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Sing it with Moses!: Deuteronomy 32

In Summary:

Moses composes a song for the people of Israel. It’s not a love song. It’s not a rock song. It’s a reminder song. This chapter is, primarily, the “Song of Moses.” You can connect it with the “Song of Moses” in Exodus 15. (Which Miriam taught to many and it became part of the celebration of the people.) This song, though, is not just celebratory. It is also a warning song. The layout matches a “lawsuit” format, where Moses presents God’s allegations against Israel.

The Song should be seen as a proactive warning, though, and not a reaction. At least not as of yet: Moses is presenting the past of Israel and the potential future of Israel. If they heed Deuteronomy 32:2, though, they will avoid this collapse. This is, practically speaking, the consequences side of the “Terms and Conditions,” spelling out how a breach of the covenant will be handled.

As to the poetic or musical nature of the Song of Moses, it is evidenced by the Hebrew form. Beyond that, we do not have a tune or instrumentation for the Song. Taking apart all of the imagery would be the work of much more time than we have here. One aspect that stands out is how often God is referred to as the Rock.

In Focus:

Rather than take a portion of the Song, which is well worth your time, I’d like to draw your attention to Deuteronomy 32:46-7. Moses has not written this for the purpose of indicting the people. He is striving to remind them and provide the path to walk in obedience and avoid the negative side of these events.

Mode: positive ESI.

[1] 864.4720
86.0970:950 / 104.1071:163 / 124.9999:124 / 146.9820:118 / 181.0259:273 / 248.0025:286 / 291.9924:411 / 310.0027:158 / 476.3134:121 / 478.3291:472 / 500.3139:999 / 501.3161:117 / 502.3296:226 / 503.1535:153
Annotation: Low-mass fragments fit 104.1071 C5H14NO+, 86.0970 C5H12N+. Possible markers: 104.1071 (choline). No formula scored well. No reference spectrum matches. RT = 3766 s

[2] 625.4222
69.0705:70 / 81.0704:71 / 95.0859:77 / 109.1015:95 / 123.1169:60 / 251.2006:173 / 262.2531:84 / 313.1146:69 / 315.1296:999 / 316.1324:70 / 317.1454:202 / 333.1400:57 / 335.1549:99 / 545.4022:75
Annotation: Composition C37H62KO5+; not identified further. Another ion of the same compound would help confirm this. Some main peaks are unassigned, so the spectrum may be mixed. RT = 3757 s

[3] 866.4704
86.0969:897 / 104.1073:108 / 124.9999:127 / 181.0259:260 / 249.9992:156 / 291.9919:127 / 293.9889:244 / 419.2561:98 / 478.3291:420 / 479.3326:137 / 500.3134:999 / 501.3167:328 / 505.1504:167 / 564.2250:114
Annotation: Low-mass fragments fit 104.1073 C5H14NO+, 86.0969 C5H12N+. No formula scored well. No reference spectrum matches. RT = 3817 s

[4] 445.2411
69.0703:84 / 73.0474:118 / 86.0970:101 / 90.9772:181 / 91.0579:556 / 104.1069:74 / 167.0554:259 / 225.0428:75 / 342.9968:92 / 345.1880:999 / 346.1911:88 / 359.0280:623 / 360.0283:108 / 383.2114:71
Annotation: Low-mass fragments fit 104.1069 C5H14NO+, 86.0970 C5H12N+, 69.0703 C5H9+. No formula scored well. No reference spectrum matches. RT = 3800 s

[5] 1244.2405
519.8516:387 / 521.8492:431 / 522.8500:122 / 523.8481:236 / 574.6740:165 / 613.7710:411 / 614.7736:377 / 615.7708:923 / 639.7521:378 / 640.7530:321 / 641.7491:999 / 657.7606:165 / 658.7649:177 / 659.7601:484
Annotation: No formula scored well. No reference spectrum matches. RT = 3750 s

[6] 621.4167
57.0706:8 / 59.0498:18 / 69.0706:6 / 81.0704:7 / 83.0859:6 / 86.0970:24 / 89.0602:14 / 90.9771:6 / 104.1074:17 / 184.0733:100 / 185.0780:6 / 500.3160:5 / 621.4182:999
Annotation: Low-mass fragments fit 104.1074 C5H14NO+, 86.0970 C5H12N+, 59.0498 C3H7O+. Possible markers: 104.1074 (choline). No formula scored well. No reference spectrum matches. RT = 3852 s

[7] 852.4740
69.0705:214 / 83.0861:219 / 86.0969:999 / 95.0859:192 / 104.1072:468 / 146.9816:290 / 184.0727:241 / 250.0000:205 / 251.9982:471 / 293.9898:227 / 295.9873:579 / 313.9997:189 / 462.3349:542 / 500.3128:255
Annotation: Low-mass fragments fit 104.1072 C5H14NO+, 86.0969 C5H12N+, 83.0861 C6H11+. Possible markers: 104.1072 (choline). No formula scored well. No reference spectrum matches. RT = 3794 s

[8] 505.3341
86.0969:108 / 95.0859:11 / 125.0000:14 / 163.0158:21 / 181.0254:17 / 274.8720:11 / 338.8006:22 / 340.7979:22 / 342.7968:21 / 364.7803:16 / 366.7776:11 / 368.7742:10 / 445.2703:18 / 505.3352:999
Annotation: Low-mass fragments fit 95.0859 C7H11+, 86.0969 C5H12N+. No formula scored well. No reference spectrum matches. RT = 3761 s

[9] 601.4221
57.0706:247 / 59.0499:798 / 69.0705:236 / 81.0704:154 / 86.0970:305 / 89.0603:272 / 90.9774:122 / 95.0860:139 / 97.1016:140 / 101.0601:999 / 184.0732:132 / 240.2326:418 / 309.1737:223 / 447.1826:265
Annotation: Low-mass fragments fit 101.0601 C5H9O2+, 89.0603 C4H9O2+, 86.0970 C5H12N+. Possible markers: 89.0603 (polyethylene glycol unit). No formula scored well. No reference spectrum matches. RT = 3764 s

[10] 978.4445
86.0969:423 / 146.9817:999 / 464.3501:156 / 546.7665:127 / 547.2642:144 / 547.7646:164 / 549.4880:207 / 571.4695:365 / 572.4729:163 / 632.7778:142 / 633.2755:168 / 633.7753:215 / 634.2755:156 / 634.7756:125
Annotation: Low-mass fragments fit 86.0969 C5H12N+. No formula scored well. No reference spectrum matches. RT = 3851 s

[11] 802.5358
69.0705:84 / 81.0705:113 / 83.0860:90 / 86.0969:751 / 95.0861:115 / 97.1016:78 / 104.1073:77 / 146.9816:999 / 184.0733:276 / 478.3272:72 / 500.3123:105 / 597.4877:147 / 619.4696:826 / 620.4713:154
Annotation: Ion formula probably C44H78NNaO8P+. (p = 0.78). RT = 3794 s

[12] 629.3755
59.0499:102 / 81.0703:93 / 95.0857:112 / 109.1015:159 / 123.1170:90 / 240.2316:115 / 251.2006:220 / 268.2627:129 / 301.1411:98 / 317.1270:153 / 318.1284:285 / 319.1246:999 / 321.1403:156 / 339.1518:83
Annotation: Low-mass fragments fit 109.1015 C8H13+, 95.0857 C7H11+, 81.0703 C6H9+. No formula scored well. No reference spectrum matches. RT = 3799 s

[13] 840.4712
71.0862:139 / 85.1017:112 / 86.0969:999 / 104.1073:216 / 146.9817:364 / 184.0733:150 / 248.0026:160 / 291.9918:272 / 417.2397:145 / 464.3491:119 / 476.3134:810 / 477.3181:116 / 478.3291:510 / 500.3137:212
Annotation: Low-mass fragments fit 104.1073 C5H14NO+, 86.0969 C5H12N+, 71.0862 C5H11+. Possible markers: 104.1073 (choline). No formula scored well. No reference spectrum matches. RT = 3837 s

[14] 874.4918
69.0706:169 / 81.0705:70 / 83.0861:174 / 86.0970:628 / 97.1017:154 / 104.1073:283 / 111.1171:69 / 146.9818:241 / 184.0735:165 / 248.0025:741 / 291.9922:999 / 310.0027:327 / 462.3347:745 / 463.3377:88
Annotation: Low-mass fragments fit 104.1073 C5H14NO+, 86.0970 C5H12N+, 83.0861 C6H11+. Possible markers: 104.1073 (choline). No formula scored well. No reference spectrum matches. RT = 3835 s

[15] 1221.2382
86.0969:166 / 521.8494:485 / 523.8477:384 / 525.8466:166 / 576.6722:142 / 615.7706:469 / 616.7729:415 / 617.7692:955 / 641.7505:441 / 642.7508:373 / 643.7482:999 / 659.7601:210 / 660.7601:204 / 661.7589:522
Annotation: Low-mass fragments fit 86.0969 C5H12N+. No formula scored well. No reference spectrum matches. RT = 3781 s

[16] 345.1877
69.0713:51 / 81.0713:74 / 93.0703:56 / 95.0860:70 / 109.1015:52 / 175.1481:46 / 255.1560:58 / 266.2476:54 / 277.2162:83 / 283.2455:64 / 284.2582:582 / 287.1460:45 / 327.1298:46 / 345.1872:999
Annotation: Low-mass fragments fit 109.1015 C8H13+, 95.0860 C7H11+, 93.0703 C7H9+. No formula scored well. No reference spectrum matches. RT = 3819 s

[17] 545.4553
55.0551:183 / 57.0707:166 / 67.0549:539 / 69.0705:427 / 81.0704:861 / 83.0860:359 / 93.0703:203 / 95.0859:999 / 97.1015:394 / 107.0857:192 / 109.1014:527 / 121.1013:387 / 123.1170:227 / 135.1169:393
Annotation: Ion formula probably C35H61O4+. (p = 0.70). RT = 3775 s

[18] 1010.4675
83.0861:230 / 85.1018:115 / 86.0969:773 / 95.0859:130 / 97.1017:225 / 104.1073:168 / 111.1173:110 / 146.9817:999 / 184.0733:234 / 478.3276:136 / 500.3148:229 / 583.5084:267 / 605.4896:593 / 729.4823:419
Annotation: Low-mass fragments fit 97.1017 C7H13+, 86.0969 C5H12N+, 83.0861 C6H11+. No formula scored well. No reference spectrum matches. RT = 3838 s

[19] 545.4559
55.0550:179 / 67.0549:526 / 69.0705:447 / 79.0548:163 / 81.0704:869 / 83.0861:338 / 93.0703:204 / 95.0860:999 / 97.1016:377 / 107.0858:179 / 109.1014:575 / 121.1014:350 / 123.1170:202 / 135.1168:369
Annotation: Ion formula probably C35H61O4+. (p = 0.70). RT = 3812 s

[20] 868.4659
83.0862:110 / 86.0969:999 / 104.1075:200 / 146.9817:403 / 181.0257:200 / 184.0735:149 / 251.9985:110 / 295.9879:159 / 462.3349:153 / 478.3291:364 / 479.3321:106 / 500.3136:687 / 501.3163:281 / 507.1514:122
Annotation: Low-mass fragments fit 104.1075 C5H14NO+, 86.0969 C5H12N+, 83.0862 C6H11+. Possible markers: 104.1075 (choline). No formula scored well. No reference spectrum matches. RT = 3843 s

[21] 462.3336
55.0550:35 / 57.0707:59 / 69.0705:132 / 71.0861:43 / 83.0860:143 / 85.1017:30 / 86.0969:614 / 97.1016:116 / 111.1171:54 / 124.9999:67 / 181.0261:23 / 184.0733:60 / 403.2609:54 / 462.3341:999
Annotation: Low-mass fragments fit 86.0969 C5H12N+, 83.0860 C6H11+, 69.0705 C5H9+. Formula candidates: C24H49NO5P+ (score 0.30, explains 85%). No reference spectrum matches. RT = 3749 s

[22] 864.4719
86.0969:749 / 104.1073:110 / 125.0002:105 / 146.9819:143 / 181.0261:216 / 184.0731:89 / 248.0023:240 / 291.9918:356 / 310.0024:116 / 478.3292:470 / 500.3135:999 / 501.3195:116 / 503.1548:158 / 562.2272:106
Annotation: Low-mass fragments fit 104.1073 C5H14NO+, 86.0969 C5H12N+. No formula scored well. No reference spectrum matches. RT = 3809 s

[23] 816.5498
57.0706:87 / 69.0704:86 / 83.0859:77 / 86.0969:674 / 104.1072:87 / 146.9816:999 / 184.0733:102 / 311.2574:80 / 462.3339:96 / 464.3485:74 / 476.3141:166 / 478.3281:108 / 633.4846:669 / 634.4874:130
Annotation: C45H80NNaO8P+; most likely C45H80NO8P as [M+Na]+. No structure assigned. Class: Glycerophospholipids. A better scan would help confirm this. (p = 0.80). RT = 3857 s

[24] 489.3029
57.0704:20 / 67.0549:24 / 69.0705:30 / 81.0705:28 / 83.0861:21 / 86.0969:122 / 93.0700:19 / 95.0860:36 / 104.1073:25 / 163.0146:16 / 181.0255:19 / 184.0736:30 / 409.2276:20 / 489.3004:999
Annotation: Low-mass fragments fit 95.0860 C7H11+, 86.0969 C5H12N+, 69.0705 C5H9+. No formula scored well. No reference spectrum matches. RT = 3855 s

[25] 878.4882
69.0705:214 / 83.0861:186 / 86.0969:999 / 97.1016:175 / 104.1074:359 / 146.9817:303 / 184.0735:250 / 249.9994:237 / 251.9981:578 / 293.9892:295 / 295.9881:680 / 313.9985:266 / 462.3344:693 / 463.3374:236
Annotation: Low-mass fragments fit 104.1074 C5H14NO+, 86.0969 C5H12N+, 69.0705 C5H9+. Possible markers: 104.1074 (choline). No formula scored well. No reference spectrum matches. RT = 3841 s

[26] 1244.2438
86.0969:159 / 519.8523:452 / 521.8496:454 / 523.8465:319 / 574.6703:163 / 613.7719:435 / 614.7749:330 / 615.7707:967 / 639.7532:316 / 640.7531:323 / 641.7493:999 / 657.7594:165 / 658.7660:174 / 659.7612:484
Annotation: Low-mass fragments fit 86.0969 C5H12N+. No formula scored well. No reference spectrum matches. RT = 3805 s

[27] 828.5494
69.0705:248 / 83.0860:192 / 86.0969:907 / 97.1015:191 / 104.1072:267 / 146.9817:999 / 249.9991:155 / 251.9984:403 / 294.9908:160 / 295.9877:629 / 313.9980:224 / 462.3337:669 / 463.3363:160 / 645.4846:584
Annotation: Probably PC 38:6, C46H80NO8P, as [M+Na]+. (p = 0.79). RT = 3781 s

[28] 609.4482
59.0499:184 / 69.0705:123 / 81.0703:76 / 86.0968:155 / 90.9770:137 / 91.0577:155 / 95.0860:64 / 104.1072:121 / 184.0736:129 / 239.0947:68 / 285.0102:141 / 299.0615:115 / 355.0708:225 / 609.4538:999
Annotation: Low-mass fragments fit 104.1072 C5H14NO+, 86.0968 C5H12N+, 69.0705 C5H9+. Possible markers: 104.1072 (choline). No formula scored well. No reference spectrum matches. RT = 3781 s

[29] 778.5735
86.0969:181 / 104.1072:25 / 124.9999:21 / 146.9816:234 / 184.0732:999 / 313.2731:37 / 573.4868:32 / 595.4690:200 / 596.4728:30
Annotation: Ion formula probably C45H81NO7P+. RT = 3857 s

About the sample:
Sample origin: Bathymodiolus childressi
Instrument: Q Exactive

This is why it’s recorded in a song type. It’s easier to remember that way, and from the song that should be on everyone’s lips in recitation, they will find a reminder to go back to the Law and the full covenant. As Moses reminds them, this is not just words. This is their life, the totality of who they are as God’s people: the work God has done in their lives and the worship they owe him in their life.

In Practice:

Practically speaking, the first question for us is “What drives our music?” This is valid whether we are talking about church music, music we listen to as Christians, or music in general. What drives it? Are we driven to listen to what we ought to be? Driven to listen to what we are? Or what we shouldn’t be? Do we let what we take in bring to mind the fullness of our life or push us away from it?

Second, what is the fullness of our life? Is it the stuff we have or the relationship we have with God? And keep in mind: there is precious little here about an “individual relationship with God.” This is the stuff of a group of people walking before God together. Are we doing that? Or are we trying our hand at solo Christianity?

Third, we can look ahead and see the consequences of willful disobedience, just like the Israelites could. Do we avoid it? Or plunge right into it?

In Nerdiness:

Notice the next step is for Moses to die and hand off leading the people. I also find some interesting thoughts to the shift from “Lord said to Moses…” to “Moses spoke…” While it’s all inspired by God, there is almost a different feel to the Mosaic summary.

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